Finding Data Center Help in a Digital World

by | Mar 6, 2019 | Blog

First of all – it’s good to be in a data center business. However, the ones finding the most success are the ones creating technology partnerships, and not just offering up data center space. That said, our industry continues to see a boom due to digital transformations, deeper integration with cloud, and organizations embracing an always-on society. I recently reviewed a JLL report that stated; building on growing momentum from the first half of 2018, the global data center industry is in a great position to meet increased demand, even through economic uncertainty.

“Though the majority of new data center product is being developed in the U.S., the full scope of our industry’s global pipeline is a testament to consumer demand increasing everywhere,” said Bo Bond, JLL Managing Director and Data Center Solutions Co-Lead.

Added Mark Bauer, JLL Managing Director and Data Center Solutions Co-Lead, “Considering the role that digital connectivity plays in our everyday lives and its increased application, there’s no sign of this appetite for data center and cloud space abating anytime soon.”

Although this growth is pretty great, there are some associated challenges. For example, how do you find all of the right people to help you with this growth?

Millennials and a Younger Data Center Generation to the Rescue 

We asked respondents what were some of their biggest recruitment challenges around specific types of personnel. Four in five respondents (78%) report challenges in at least some personnel types, most commonly; IT Security Personnel (31%), Cloud Architects (28%) and IT Systems and/or Applications Personnel (27%). Rounding off the top 5 were also; DevOps (24%) and Data Center Facility Technicians, Engineers, and Operators (22%)

Almost all of these categories saw a jump from last year’s study:

  • Data Center Facility Technicians, Engineers, and Operators: 22% (down from 30% in 2018)
  • Cloud Architect: 28% (up from 21% in 2018)
  • DevOps: 24% (up from 19% in 2018)
  • IT Security Personnel: 31% (up from 19% in 2018)

Very much like the previous study, two in three respondents (65%) report their companies have had to increase investment in IT and/or Data Center Facility personnel over the past three years. The most common drivers of this increased investment are the growing demand for on-site coverage (53%), followed by retention costs for existing staff (41%). Other key factors include certification and training and demand for higher wages.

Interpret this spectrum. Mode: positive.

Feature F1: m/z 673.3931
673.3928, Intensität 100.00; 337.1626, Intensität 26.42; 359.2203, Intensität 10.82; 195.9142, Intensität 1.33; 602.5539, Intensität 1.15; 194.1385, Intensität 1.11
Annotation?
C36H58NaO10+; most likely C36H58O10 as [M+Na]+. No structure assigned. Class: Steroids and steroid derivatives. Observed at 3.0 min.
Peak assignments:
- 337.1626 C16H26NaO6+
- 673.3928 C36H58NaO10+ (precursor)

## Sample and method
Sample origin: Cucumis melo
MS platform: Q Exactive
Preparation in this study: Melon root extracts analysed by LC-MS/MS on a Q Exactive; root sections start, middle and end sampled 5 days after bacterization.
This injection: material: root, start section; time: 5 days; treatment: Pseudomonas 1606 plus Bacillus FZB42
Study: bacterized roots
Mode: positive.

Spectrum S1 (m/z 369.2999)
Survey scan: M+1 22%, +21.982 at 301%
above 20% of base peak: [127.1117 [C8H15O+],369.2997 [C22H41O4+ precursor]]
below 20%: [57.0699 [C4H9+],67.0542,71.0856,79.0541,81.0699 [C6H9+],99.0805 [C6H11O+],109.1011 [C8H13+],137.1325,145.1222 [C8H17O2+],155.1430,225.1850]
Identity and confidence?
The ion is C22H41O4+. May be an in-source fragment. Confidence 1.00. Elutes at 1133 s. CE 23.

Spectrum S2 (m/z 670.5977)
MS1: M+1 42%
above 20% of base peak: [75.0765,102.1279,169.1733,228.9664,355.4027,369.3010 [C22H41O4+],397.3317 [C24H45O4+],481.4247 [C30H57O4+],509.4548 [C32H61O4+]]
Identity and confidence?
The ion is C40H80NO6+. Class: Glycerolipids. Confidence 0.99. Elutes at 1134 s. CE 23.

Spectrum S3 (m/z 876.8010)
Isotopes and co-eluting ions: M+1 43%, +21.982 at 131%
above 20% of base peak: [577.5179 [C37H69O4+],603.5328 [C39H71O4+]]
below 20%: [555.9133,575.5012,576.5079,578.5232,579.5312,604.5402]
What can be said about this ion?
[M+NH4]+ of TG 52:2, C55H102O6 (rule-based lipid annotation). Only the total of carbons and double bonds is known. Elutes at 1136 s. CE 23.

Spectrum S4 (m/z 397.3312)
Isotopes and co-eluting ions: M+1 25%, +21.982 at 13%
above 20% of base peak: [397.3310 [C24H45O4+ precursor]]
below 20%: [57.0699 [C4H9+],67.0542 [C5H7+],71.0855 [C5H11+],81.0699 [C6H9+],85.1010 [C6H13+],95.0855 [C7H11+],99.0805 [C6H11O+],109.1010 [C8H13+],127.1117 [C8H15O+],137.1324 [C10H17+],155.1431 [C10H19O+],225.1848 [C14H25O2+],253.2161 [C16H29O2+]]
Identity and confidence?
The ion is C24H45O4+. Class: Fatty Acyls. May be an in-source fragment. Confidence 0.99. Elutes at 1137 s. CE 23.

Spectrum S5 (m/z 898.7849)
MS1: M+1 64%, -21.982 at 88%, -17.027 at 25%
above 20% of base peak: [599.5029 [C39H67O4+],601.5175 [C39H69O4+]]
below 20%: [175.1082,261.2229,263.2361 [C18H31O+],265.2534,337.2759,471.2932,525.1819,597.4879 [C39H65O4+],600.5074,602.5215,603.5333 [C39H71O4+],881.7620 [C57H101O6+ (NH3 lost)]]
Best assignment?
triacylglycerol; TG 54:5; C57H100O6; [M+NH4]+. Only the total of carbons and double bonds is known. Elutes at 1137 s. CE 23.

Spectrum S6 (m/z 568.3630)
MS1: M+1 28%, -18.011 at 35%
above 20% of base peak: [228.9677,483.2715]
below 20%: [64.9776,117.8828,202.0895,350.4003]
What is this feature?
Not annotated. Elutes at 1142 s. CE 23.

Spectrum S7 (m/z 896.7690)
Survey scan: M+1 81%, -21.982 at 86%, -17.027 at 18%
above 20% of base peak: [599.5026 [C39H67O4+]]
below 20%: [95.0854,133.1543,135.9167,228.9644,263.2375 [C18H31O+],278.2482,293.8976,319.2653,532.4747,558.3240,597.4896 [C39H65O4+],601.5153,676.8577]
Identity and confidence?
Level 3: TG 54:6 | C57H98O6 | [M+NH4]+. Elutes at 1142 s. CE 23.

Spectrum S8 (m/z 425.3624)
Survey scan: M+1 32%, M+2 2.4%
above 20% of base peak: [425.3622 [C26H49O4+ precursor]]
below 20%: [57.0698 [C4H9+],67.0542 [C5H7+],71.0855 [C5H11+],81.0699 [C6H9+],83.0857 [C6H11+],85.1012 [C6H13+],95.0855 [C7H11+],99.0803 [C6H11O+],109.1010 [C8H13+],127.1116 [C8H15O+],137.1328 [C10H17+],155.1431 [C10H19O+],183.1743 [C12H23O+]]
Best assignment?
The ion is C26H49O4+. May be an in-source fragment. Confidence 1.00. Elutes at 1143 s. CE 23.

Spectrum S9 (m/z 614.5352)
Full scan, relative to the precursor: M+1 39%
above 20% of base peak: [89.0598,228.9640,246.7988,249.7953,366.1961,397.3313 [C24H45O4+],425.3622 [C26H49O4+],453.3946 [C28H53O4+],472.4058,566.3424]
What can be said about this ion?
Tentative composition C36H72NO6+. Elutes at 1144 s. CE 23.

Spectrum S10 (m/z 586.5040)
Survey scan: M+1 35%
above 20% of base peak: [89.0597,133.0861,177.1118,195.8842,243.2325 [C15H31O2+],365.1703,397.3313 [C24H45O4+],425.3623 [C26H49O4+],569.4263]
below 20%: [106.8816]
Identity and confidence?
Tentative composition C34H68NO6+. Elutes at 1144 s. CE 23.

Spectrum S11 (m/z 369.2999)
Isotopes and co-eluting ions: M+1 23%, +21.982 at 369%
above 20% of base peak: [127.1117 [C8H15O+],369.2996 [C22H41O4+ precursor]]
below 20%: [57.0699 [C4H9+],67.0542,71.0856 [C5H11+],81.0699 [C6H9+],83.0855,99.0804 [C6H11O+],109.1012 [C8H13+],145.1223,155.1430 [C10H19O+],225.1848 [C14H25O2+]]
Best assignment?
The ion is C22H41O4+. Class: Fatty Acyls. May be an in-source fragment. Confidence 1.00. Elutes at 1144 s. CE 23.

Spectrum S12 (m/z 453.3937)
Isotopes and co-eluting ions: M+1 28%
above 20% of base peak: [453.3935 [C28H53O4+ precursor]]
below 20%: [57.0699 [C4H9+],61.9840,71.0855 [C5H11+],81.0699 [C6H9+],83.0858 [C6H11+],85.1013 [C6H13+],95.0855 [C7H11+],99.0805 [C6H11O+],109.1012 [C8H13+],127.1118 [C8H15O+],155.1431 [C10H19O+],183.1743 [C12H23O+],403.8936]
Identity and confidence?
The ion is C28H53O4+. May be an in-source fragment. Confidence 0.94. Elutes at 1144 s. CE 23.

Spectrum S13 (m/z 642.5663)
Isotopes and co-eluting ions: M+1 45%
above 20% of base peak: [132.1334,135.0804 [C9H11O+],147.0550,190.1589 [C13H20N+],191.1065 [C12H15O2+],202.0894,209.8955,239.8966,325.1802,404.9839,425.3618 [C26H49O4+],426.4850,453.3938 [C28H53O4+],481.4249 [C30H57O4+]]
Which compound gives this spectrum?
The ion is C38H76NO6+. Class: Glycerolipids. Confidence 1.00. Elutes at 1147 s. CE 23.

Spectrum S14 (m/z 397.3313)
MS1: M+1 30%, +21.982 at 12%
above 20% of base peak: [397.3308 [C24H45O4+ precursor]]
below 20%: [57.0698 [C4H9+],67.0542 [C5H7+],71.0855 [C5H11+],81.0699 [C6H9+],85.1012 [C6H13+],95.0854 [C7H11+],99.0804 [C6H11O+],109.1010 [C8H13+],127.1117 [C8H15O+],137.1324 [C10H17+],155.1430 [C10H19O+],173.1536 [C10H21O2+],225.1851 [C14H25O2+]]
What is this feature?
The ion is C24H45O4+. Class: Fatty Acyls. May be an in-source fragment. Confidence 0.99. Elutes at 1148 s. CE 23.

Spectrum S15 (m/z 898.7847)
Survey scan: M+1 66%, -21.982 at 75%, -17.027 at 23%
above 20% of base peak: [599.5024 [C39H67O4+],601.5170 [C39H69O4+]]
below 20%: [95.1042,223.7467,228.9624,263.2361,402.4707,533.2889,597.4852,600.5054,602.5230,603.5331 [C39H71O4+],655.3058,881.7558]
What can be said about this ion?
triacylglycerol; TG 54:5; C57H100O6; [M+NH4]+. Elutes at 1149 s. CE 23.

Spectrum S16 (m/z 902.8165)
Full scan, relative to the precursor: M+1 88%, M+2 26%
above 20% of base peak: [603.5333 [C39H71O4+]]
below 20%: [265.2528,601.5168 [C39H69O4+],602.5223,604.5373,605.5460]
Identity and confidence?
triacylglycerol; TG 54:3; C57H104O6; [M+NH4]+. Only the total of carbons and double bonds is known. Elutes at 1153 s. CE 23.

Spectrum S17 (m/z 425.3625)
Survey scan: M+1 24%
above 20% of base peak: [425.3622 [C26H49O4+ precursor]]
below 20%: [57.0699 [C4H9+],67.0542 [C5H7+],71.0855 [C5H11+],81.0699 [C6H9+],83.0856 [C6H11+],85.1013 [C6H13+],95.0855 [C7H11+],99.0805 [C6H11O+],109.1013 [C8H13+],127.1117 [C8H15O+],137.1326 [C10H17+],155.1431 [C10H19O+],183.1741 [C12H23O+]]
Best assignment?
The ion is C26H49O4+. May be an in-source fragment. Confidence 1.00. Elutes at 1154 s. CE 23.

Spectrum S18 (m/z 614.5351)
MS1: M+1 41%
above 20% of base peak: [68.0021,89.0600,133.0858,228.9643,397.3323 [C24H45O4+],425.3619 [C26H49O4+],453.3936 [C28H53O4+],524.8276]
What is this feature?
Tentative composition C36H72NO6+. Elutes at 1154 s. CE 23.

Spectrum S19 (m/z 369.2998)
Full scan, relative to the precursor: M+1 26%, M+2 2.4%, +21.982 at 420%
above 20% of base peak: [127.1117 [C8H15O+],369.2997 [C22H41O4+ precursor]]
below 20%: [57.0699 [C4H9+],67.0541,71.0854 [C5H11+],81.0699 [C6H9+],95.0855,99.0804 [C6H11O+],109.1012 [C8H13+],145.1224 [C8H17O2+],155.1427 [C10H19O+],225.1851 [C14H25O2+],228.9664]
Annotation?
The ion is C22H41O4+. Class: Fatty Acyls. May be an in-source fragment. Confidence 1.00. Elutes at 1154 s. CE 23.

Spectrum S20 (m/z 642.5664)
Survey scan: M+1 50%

Still, we wanted to know how data center leaders were actually planning on supporting data center business growth. Most of all, this new generation of data center experts must understand the digital revolution we’re all a part of and support new initiatives around cloud. 

With that, in the 3rd and latest edition of our study, we introduced a new question to find out more about professionals in the data center and technology workforce. Specifically, we wanted to know if there are new, young faces, joining data center companies. Here’s what we found:

  • A majority of respondents (70%) are seeing more young data center professionals enter the workforce.
  • Still, a third find it difficult to recruit qualified, young candidates (34%)

This is a pretty clear indication that data center leaders are going after new talent to help them with growth and digital initiatives. However, it’s not quite that easy. Attracting new talent will have to go beyond just offering ‘data center jobs.’ This means transforming your own business to become digitally-native, cloud-minded, and most of all – more efficient. Many entering the workforce want to work for a company that features innovation and has a vision to the future. Again, beyond just offering colocation space, some racks and some power.

To compete in a digital market, you’ll need to shift your thinking to help enable an always-on society. This means understanding the critical role that the data center plays in today’s world and where new talent would most likely make an impact. Moving forward, data centers will face a transition to becoming ‘technology’ and even ‘digital’ companies. The faster you can embrace that future, the faster you can adapt to a digital market and hire amazing talent.

Bill Kleyman, Executive Vice President of Digital Solutions, Switch

Bill Kleyman, Executive Vice President of Digital Solutions, Switch

Industry Analyst | Board Advisory Member | Writer/Blogger/Speaker | Executive | Millennial | Techie

Bill Kleyman brings more than 15 years of experience to his role as Director of Technology Solutions at EPAM. Using the latest innovations, such as AI, machine learning, blockchain, DevOps, cloud and advanced technologies, Mr. Kleyman delivers solutions to customers that help them achieve their business goals and remain competitive in their market. An active member in the technology industry, he was ranked #16 globally in the Onalytica study that reviewed the top 100 most influential individuals in the cloud landscape; and #4 in another Onalytica study that reviewed the industry’s top Data Security Experts.

Mr. Kleyman enjoys writing, blogging and educating colleagues about everything related to technology. His published and referenced work can be found on WindowsITPro, Data Center Knowledge, InformationWeek, NetworkComputing, TechTarget, DarkReading, Forbes, CBS Interactive, Slashdot and more.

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